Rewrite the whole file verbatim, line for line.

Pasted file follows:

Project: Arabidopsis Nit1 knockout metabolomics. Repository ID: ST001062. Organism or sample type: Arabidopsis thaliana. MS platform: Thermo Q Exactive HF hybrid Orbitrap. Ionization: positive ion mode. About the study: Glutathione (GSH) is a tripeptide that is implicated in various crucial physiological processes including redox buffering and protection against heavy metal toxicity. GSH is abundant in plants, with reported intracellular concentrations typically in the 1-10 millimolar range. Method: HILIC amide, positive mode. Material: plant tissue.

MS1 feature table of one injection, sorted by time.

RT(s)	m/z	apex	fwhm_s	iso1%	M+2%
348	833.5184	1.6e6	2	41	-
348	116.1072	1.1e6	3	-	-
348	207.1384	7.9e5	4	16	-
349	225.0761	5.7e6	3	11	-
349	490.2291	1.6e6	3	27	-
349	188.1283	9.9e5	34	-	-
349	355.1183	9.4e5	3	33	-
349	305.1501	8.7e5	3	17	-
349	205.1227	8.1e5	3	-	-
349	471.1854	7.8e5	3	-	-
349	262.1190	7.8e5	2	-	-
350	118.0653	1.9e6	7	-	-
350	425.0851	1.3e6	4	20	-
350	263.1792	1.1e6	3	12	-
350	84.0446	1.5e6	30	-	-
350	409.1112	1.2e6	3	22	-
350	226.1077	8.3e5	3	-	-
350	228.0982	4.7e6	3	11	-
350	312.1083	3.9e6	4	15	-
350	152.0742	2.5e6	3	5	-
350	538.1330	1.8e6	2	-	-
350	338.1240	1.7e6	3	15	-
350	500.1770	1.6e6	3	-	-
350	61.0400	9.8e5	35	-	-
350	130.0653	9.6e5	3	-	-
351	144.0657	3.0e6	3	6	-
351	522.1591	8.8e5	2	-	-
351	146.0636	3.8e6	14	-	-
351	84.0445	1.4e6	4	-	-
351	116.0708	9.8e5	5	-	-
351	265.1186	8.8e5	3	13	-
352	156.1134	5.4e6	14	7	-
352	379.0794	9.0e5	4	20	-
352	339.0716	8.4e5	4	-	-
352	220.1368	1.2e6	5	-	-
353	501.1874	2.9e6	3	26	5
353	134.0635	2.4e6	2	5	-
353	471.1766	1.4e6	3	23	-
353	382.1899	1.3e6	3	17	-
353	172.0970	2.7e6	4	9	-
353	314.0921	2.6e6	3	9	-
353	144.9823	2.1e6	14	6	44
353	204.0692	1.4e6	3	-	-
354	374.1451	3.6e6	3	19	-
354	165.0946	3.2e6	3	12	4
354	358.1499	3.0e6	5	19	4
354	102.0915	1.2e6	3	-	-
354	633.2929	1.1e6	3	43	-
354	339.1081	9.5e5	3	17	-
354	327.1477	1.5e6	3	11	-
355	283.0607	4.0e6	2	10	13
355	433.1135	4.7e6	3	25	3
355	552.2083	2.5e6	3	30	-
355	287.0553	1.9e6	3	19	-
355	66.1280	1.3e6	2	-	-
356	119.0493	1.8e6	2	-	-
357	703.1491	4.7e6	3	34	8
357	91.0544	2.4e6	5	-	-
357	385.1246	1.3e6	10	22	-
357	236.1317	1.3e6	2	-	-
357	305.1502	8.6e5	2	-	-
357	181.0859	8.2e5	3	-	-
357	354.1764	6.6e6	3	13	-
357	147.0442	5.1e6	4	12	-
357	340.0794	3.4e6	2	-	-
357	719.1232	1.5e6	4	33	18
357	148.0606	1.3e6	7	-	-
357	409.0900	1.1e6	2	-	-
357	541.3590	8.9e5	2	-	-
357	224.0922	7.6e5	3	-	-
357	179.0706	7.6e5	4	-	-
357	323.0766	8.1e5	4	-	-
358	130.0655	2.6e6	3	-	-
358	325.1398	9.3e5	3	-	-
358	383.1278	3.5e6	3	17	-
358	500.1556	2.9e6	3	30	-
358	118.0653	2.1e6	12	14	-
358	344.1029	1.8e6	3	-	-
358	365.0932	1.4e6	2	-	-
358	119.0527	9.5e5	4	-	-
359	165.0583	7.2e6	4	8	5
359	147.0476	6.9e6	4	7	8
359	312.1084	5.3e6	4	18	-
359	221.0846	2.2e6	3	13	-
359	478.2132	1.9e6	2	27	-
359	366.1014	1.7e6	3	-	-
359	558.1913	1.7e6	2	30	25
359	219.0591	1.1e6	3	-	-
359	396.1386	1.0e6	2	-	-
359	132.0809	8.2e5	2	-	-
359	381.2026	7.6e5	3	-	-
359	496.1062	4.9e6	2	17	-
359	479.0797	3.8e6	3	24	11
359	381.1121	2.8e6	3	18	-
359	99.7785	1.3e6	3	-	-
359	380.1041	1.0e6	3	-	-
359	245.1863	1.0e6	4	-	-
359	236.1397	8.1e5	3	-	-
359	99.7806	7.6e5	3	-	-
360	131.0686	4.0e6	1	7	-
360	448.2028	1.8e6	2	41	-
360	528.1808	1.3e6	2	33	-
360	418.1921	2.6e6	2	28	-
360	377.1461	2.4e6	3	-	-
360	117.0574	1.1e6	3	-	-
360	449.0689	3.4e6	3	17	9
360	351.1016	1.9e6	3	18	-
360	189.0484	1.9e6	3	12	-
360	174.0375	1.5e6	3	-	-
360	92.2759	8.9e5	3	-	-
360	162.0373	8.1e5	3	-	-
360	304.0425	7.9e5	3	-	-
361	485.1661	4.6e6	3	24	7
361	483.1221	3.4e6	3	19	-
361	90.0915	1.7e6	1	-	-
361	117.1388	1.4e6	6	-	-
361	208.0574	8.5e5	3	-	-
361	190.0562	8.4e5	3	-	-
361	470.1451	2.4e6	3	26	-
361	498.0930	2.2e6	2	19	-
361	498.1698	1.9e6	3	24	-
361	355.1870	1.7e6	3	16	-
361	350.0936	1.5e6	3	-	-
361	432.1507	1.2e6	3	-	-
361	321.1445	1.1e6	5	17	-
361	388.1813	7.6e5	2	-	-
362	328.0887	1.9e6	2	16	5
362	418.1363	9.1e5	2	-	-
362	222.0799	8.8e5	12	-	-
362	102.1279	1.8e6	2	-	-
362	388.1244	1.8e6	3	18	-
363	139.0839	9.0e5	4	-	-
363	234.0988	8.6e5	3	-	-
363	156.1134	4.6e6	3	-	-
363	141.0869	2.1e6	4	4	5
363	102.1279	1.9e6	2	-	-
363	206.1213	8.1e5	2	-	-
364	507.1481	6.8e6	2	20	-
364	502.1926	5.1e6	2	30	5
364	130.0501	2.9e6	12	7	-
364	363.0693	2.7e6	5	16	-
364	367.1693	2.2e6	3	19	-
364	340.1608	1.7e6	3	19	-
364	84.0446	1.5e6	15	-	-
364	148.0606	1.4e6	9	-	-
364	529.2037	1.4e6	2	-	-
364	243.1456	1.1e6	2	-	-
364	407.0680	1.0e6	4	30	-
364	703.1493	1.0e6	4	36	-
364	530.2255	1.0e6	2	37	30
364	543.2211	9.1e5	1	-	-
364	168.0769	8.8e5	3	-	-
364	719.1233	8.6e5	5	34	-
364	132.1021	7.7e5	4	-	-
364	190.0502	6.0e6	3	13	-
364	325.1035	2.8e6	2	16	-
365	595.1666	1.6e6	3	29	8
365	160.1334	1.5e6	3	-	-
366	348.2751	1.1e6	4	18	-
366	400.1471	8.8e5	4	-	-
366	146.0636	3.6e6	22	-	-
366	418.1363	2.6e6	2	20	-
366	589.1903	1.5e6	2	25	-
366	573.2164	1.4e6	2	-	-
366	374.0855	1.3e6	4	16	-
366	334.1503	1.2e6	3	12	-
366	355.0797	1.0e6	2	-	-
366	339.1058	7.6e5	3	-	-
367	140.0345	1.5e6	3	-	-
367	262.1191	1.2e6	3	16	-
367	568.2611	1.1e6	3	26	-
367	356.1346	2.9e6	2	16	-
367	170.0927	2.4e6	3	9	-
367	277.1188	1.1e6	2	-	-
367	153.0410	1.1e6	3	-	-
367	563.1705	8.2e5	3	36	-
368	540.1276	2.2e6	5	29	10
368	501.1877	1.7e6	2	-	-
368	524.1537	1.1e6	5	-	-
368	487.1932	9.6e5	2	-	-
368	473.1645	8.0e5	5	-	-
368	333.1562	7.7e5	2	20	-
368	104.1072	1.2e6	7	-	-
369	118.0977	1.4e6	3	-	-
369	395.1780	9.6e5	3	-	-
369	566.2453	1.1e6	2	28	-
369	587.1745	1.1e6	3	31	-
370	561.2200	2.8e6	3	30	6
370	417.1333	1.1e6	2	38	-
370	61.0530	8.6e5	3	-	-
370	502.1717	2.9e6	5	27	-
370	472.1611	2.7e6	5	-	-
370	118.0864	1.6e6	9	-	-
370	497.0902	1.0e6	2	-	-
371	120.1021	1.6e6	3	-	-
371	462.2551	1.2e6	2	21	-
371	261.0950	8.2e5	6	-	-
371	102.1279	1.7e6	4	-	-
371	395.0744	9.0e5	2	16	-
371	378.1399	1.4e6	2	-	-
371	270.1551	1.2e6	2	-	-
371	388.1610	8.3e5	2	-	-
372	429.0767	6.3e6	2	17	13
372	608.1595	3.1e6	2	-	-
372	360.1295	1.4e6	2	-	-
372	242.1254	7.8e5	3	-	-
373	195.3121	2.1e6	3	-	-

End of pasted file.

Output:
Project: Arabidopsis Nit1 knockout metabolomics. Repository ID: ST001062. Organism or sample type: Arabidopsis thaliana. MS platform: Thermo Q Exactive HF hybrid Orbitrap. Ionization: positive ion mode. About the study: Glutathione (GSH) is a tripeptide that is implicated in various crucial physiological processes including redox buffering and protection against heavy metal toxicity. GSH is abundant in plants, with reported intracellular concentrations typically in the 1-10 millimolar range. Method: HILIC amide, positive mode. Material: plant tissue.

MS1 feature table of one injection, sorted by time.

RT(s)	m/z	apex	fwhm_s	iso1%	M+2%
348	833.5184	1.6e6	2	41	-
348	116.1072	1.1e6	3	-	-
348	207.1384	7.9e5	4	16	-
349	225.0761	5.7e6	3	11	-
349	490.2291	1.6e6	3	27	-
349	188.1283	9.9e5	34	-	-
349	355.1183	9.4e5	3	33	-
349	305.1501	8.7e5	3	17	-
349	205.1227	8.1e5	3	-	-
349	471.1854	7.8e5	3	-	-
349	262.1190	7.8e5	2	-	-
350	118.0653	1.9e6	7	-	-
350	425.0851	1.3e6	4	20	-
350	263.1792	1.1e6	3	12	-
350	84.0446	1.5e6	30	-	-
350	409.1112	1.2e6	3	22	-
350	226.1077	8.3e5	3	-	-
350	228.0982	4.7e6	3	11	-
350	312.1083	3.9e6	4	15	-
350	152.0742	2.5e6	3	5	-
350	538.1330	1.8e6	2	-	-
350	338.1240	1.7e6	3	15	-
350	500.1770	1.6e6	3	-	-
350	61.0400	9.8e5	35	-	-
350	130.0653	9.6e5	3	-	-
351	144.0657	3.0e6	3	6	-
351	522.1591	8.8e5	2	-	-
351	146.0636	3.8e6	14	-	-
351	84.0445	1.4e6	4	-	-
351	116.0708	9.8e5	5	-	-
351	265.1186	8.8e5	3	13	-
352	156.1134	5.4e6	14	7	-
352	379.0794	9.0e5	4	20	-
352	339.0716	8.4e5	4	-	-
352	220.1368	1.2e6	5	-	-
353	501.1874	2.9e6	3	26	5
353	134.0635	2.4e6	2	5	-
353	471.1766	1.4e6	3	23	-
353	382.1899	1.3e6	3	17	-
353	172.0970	2.7e6	4	9	-
353	314.0921	2.6e6	3	9	-
353	144.9823	2.1e6	14	6	44
353	204.0692	1.4e6	3	-	-
354	374.1451	3.6e6	3	19	-
354	165.0946	3.2e6	3	12	4
354	358.1499	3.0e6	5	19	4
354	102.0915	1.2e6	3	-	-
354	633.2929	1.1e6	3	43	-
354	339.1081	9.5e5	3	17	-
354	327.1477	1.5e6	3	11	-
355	283.0607	4.0e6	2	10	13
355	433.1135	4.7e6	3	25	3
355	552.2083	2.5e6	3	30	-
355	287.0553	1.9e6	3	19	-
355	66.1280	1.3e6	2	-	-
356	119.0493	1.8e6	2	-	-
357	703.1491	4.7e6	3	34	8
357	91.0544	2.4e6	5	-	-
357	385.1246	1.3e6	10	22	-
357	236.1317	1.3e6	2	-	-
357	305.1502	8.6e5	2	-	-
357	181.0859	8.2e5	3	-	-
357	354.1764	6.6e6	3	13	-
357	147.0442	5.1e6	4	12	-
357	340.0794	3.4e6	2	-	-
357	719.1232	1.5e6	4	33	18
357	148.0606	1.3e6	7	-	-
357	409.0900	1.1e6	2	-	-
357	541.3590	8.9e5	2	-	-
357	224.0922	7.6e5	3	-	-
357	179.0706	7.6e5	4	-	-
357	323.0766	8.1e5	4	-	-
358	130.0655	2.6e6	3	-	-
358	325.1398	9.3e5	3	-	-
358	383.1278	3.5e6	3	17	-
358	500.1556	2.9e6	3	30	-
358	118.0653	2.1e6	12	14	-
358	344.1029	1.8e6	3	-	-
358	365.0932	1.4e6	2	-	-
358	119.0527	9.5e5	4	-	-
359	165.0583	7.2e6	4	8	5
359	147.0476	6.9e6	4	7	8
359	312.1084	5.3e6	4	18	-
359	221.0846	2.2e6	3	13	-
359	478.2132	1.9e6	2	27	-
359	366.1014	1.7e6	3	-	-
359	558.1913	1.7e6	2	30	25
359	219.0591	1.1e6	3	-	-
359	396.1386	1.0e6	2	-	-
359	132.0809	8.2e5	2	-	-
359	381.2026	7.6e5	3	-	-
359	496.1062	4.9e6	2	17	-
359	479.0797	3.8e6	3	24	11
359	381.1121	2.8e6	3	18	-
359	99.7785	1.3e6	3	-	-
359	380.1041	1.0e6	3	-	-
359	245.1863	1.0e6	4	-	-
359	236.1397	8.1e5	3	-	-
359	99.7806	7.6e5	3	-	-
360	131.0686	4.0e6	1	7	-
360	448.2028	1.8e6	2	41	-
360	528.1808	1.3e6	2	33	-
360	418.1921	2.6e6	2	28	-
360	377.1461	2.4e6	3	-	-
360	117.0574	1.1e6	3	-	-
360	449.0689	3.4e6	3	17	9
360	351.1016	1.9e6	3	18	-
360	189.0484	1.9e6	3	12	-
360	174.0375	1.5e6	3	-	-
360	92.2759	8.9e5	3	-	-
360	162.0373	8.1e5	3	-	-
360	304.0425	7.9e5	3	-	-
361	485.1661	4.6e6	3	24	7
361	483.1221	3.4e6	3	19	-
361	90.0915	1.7e6	1	-	-
361	117.1388	1.4e6	6	-	-
361	208.0574	8.5e5	3	-	-
361	190.0562	8.4e5	3	-	-
361	470.1451	2.4e6	3	26	-
361	498.0930	2.2e6	2	19	-
361	498.1698	1.9e6	3	24	-
361	355.1870	1.7e6	3	16	-
361	350.0936	1.5e6	3	-	-
361	432.1507	1.2e6	3	-	-
361	321.1445	1.1e6	5	17	-
361	388.1813	7.6e5	2	-	-
362	328.0887	1.9e6	2	16	5
362	418.1363	9.1e5	2	-	-
362	222.0799	8.8e5	12	-	-
362	102.1279	1.8e6	2	-	-
362	388.1244	1.8e6	3	18	-
363	139.0839	9.0e5	4	-	-
363	234.0988	8.6e5	3	-	-
363	156.1134	4.6e6	3	-	-
363	141.0869	2.1e6	4	4	5
363	102.1279	1.9e6	2	-	-
363	206.1213	8.1e5	2	-	-
364	507.1481	6.8e6	2	20	-
364	502.1926	5.1e6	2	30	5
364	130.0501	2.9e6	12	7	-
364	363.0693	2.7e6	5	16	-
364	367.1693	2.2e6	3	19	-
364	340.1608	1.7e6	3	19	-
364	84.0446	1.5e6	15	-	-
364	148.0606	1.4e6	9	-	-
364	529.2037	1.4e6	2	-	-
364	243.1456	1.1e6	2	-	-
364	407.0680	1.0e6	4	30	-
364	703.1493	1.0e6	4	36	-
364	530.2255	1.0e6	2	37	30
364	543.2211	9.1e5	1	-	-
364	168.0769	8.8e5	3	-	-
364	719.1233	8.6e5	5	34	-
364	132.1021	7.7e5	4	-	-
364	190.0502	6.0e6	3	13	-
364	325.1035	2.8e6	2	16	-
365	595.1666	1.6e6	3	29	8
365	160.1334	1.5e6	3	-	-
366	348.2751	1.1e6	4	18	-
366	400.1471	8.8e5	4	-	-
366	146.0636	3.6e6	22	-	-
366	418.1363	2.6e6	2	20	-
366	589.1903	1.5e6	2	25	-
366	573.2164	1.4e6	2	-	-
366	374.0855	1.3e6	4	16	-
366	334.1503	1.2e6	3	12	-
366	355.0797	1.0e6	2	-	-
366	339.1058	7.6e5	3	-	-
367	140.0345	1.5e6	3	-	-
367	262.1191	1.2e6	3	16	-
367	568.2611	1.1e6	3	26	-
367	356.1346	2.9e6	2	16	-
367	170.0927	2.4e6	3	9	-
367	277.1188	1.1e6	2	-	-
367	153.0410	1.1e6	3	-	-
367	563.1705	8.2e5	3	36	-
368	540.1276	2.2e6	5	29	10
368	501.1877	1.7e6	2	-	-
368	524.1537	1.1e6	5	-	-
368	487.1932	9.6e5	2	-	-
368	473.1645	8.0e5	5	-	-
368	333.1562	7.7e5	2	20	-
368	104.1072	1.2e6	7	-	-
369	118.0977	1.4e6	3	-	-
369	395.1780	9.6e5	3	-	-
369	566.2453	1.1e6	2	28	-
369	587.1745	1.1e6	3	31	-
370	561.2200	2.8e6	3	30	6
370	417.1333	1.1e6	2	38	-
370	61.0530	8.6e5	3	-	-
370	502.1717	2.9e6	5	27	-
370	472.1611	2.7e6	5	-	-
370	118.0864	1.6e6	9	-	-
370	497.0902	1.0e6	2	-	-
371	120.1021	1.6e6	3	-	-
371	462.2551	1.2e6	2	21	-
371	261.0950	8.2e5	6	-	-
371	102.1279	1.7e6	4	-	-
371	395.0744	9.0e5	2	16	-
371	378.1399	1.4e6	2	-	-
371	270.1551	1.2e6	2	-	-
371	388.1610	8.3e5	2	-	-
372	429.0767	6.3e6	2	17	13
372	608.1595	3.1e6	2	-	-
372	360.1295	1.4e6	2	-	-
372	242.1254	7.8e5	3	-	-
373	195.3121	2.1e6	3	-	-